Speak Your Gerbils' Language

You can tell quite a bit about a gerbil's thoughts and feelings by watching his or her body langauge. This chapter of the Gerbil Care Guide was adapted from the September 2006 Tip Of The Month.

Hello! If you have a pair of gerbils who live together, you've probably seen what looks like kissing. Often, one gerbil runs over to the other and touches her mouth or nose. This is a gerbil's way of saying hello. Gerbils can recognize each other by the taste of their saliva, so when your gerbils greet each other this way, they are saying, Hello! It's just me. How are you?

I'm feeling comfortable & relaxed. Some animals wash themselves when they're nervous, but a gerbil usually stops to wash his face, sides, stomach, and tail when he's feeling relaxed and relatively safe.

I'm concerned and on alert. If your gerbil stands up really tall on her hind legs and holds her front paws together, as if she were praying, she is on alert. She may not be scared, but she is definitely concerned. She is looking out for danger and is ready to take cover or alert other gerbils if she sees anything that frightens her.

Hey, what's going on? I'm curious! When your gerbil is curious, he will stand up in a similar way as he would if he were on alert. However, he won't hold his front paws together like he's praying. Instead, his front paws will be apart and held loosely in front of his chest, like how Hope's paws are in the photo to the left. Hope is the gerbil who is standing up. Often, a curious gerbil will look around, too, whereas a gerbil who is concerned and on alert will stare straight ahead and not move. When your gerbil stands up tall with his front paws apart, he wants to see what's going on in your home.

Please groom me. When a gerbil rolls over onto her back and exposes her belly to another gerbil, it's a submissive posture. She's telling the other gerbil that she trusts her and that she's in charge. She's also asking the other gerbil to please groom her. Your gerbil may also request a grooming by placing her chin on the ground, with her nose under the other gerbil's mouth.

I'm irritated and ready to fight. If your gerbils are standing side by side with backs arched to the side and fur fluffed up, they may also be pressing the sides of their faces into each other forcefully. This is the sign of two irritated gerbils. Make sure you keep a close eye on them and separate them if they start fighting.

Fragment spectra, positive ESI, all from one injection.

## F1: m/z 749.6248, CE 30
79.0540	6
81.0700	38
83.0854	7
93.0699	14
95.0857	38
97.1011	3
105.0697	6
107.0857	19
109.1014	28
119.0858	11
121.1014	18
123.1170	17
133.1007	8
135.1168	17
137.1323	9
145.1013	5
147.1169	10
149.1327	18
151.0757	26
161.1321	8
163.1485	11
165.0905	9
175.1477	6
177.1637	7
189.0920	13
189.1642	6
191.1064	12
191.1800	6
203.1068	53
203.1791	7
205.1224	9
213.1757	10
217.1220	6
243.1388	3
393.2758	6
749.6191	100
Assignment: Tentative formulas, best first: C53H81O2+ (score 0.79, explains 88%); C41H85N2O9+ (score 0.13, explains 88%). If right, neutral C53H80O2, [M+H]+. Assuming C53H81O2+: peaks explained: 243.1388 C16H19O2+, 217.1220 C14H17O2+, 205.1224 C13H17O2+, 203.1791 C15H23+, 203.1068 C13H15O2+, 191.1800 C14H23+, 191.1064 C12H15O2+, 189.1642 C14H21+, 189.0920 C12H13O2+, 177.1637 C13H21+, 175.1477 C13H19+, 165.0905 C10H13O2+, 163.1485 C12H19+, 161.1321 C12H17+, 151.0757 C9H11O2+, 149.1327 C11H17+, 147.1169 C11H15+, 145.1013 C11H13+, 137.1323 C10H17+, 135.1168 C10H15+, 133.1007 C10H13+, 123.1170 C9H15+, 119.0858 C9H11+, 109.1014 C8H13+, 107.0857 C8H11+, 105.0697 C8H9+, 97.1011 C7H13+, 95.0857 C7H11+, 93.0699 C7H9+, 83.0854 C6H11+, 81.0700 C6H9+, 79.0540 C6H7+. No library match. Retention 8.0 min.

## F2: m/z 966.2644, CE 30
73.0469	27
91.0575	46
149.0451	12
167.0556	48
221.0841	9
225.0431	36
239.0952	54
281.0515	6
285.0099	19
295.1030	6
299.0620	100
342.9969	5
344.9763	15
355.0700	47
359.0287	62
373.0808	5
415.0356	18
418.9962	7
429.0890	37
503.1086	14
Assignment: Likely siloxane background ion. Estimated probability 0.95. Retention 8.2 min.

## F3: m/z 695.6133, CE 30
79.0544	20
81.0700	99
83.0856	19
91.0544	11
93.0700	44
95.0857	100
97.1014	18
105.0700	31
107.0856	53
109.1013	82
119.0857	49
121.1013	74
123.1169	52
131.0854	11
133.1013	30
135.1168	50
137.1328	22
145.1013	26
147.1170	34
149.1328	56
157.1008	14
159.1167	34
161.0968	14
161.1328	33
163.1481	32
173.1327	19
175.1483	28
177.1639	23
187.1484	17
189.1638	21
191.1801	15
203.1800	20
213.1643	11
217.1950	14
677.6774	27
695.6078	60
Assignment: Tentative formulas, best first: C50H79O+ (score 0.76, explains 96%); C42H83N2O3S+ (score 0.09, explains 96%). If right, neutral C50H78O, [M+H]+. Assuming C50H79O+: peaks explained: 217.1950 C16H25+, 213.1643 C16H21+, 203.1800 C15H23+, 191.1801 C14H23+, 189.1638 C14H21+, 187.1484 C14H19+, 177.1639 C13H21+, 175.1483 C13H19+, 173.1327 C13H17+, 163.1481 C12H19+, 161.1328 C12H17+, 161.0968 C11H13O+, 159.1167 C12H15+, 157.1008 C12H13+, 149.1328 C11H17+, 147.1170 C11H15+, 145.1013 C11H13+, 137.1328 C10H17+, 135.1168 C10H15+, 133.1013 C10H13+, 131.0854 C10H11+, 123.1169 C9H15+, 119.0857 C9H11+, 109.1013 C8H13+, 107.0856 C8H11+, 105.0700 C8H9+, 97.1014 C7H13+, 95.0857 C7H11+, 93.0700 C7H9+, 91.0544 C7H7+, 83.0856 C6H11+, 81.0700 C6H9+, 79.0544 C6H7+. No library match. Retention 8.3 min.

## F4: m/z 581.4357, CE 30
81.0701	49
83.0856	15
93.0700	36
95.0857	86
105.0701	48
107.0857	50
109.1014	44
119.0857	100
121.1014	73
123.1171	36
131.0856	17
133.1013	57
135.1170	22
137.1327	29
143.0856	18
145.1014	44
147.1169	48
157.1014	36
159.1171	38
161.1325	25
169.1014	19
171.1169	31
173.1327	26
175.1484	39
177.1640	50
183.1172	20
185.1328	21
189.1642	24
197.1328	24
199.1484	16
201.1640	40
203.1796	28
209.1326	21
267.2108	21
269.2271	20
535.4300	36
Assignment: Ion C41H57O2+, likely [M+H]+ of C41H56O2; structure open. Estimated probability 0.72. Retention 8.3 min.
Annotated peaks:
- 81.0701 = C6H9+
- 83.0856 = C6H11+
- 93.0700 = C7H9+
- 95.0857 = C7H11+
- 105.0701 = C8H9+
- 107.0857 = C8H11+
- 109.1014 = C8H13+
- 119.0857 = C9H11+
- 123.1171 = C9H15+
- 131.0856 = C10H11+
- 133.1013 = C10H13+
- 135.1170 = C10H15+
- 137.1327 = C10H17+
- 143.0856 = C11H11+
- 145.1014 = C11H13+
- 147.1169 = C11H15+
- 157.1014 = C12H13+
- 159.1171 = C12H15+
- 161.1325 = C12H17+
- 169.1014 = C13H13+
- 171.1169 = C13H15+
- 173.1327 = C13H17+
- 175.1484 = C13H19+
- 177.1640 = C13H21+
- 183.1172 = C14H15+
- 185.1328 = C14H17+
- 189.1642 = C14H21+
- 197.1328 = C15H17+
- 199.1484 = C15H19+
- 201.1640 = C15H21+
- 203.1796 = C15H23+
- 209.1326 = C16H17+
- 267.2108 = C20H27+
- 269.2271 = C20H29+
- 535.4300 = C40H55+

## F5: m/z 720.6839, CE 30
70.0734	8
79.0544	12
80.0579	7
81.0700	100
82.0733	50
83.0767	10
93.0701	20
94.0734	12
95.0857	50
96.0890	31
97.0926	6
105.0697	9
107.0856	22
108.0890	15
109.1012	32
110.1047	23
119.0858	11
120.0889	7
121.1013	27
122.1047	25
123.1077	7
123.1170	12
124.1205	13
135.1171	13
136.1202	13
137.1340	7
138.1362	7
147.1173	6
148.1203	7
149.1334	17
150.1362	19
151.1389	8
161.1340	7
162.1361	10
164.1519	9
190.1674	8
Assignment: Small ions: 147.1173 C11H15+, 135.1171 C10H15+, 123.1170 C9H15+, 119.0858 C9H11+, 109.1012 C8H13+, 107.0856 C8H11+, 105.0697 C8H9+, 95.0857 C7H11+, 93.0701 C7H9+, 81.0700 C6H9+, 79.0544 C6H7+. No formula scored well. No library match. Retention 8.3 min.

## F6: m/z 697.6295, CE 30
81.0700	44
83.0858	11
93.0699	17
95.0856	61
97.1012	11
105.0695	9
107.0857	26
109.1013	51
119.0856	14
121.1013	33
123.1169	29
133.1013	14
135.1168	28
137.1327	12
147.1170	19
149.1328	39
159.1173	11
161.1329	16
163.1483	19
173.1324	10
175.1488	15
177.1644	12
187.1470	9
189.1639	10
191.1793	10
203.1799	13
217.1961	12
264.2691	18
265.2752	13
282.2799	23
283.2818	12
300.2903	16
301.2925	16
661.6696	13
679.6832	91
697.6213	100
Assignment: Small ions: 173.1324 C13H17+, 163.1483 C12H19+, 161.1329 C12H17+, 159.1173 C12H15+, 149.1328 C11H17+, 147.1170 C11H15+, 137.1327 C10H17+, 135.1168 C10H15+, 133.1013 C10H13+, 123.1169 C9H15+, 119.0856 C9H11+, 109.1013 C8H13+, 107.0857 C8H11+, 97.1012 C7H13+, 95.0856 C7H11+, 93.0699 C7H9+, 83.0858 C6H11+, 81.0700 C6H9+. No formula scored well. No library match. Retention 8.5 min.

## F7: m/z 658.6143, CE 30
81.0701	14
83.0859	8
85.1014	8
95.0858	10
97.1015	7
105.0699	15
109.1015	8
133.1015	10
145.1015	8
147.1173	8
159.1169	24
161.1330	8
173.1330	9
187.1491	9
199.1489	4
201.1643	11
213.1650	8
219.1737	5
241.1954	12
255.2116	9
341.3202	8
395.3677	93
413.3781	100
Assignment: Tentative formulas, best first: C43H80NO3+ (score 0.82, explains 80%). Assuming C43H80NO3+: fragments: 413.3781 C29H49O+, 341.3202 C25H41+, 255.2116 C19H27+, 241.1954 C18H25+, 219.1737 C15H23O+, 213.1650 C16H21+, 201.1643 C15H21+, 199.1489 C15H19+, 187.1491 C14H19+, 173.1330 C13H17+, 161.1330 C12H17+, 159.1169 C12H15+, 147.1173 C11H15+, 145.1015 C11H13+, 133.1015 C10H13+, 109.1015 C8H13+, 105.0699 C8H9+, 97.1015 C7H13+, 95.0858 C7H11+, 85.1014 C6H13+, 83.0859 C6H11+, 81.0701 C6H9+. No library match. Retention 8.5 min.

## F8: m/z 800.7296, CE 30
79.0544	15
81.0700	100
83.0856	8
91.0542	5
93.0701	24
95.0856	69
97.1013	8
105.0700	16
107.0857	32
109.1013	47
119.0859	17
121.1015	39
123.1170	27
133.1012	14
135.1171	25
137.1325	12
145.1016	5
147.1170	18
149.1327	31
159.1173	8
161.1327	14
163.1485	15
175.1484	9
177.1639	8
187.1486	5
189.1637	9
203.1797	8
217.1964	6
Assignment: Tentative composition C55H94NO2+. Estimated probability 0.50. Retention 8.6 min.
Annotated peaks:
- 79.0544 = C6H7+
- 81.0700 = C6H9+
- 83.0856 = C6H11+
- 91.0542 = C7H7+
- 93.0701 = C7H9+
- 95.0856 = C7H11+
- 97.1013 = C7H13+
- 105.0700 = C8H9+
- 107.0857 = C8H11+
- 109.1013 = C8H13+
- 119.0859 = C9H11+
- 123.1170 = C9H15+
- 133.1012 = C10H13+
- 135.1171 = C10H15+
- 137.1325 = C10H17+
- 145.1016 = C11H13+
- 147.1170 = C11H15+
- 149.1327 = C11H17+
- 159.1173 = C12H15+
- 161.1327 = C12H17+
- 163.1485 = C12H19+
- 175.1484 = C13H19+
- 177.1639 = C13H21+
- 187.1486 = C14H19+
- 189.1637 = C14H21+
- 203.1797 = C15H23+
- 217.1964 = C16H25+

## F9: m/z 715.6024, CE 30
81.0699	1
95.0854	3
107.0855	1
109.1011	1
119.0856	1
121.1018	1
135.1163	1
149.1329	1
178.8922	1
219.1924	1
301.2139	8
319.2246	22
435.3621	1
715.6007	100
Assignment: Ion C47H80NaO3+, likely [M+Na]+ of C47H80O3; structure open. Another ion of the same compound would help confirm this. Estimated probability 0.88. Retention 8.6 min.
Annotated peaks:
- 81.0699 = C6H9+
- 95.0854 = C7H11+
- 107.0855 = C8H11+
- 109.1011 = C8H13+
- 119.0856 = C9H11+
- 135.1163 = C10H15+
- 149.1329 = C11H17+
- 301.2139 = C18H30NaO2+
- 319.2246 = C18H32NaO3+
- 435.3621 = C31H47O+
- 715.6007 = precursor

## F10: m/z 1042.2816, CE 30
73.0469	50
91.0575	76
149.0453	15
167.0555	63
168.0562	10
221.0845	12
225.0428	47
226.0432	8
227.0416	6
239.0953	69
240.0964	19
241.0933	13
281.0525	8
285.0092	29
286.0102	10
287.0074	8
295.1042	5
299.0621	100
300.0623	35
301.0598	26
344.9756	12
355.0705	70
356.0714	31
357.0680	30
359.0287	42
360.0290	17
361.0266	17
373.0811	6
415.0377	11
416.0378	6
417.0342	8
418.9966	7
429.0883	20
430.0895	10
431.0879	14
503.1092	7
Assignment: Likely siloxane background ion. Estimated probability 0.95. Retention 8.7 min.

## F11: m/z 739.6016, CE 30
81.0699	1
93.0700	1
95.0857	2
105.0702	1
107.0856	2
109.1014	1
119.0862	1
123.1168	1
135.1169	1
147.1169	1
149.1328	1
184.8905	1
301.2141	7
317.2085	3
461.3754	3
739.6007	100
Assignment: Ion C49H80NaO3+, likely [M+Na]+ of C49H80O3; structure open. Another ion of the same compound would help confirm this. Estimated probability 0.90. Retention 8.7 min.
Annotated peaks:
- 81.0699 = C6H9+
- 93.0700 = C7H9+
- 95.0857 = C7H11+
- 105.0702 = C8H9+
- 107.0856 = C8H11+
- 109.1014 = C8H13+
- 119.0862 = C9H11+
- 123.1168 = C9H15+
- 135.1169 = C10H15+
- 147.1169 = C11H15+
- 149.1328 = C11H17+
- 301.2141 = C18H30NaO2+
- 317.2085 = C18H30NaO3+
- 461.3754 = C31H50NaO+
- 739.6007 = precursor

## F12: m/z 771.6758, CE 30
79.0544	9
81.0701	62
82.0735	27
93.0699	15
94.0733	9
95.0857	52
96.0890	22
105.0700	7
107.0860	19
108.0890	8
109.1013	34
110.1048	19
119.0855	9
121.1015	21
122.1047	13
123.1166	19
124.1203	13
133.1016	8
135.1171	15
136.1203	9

Look out! If you hear your gerbil thumping his hind legs rhythmically, something has startled him, and he is warning any other gerbils who might be in the area that there might be danger. (This is similar to how prairie dogs will bark to let the other prairie dogs know if there's a threat.) Usually, if one of your gerbils starts thumping his feet, the other gerbils within earshot will also start thumping their feet. What types of things might make a gerbil thump? Usually, it's something like a sudden, unexpected movement by a human in the house. It might also be a shadow on the wall or the silhouette of a bird against the window shade. It might even be a noise outside the house that your gerbil can hear but you can't. Gerbils may also thump their hind legs when they are interested in mating, but the rhythm is a little bit different. Most of the time, if you hear thumping, you can assume that your gerbil is scared of something and trying to warn other gerbils.

I'm not really sure what I'm doing! You've probably seen your gerbils dig in the corners of the tank. This is something that gerbils do when they live in a cage or tank instead of their native underground burrow system. Your gerbil will dig and claw furiously at the corner of the tank, but if you watch her body language, you can see that she doesn't appear upset or frustrated. This digging is just your gerbil's natural instinct to make that digging motion with her front paws when she hits a dead end. A lot of people are worried that their gerbils are trying frantically to escape, but as you get to know your gerbils better, you'll be able to tell the difference between a happy gerbil and a frustrated gerbil, and most of the time, a gerbil who is digging in the corner doesn't show any signs of being frustrated or unhappy.

I'm thirsty! If you see your gerbil licking the glass walls of the tank, he is thirsty. A gerbil will lick a smooth surface, such as the glass walls, to try to find moisture if he can't get water from his water bottle. If you see your gerbil licking the walls, make sure that the water bottle isn't empty. You should also tap the end of the water bottle a few times to make sure that the water is flowing freely and that the bottle isn't stopped up.

I'm extremely happy. Some gerbils actually purr! You can't hear them purr like a cat, but you can feel them purr when they sit in your hand. Not many gerbils purr, but there and some who do purr when they're held by someone they trust. If you feel your gerbil vibrating in your hands, she is content and happy.

Return To The Gerbil Care Guide To Learn More About Gerbils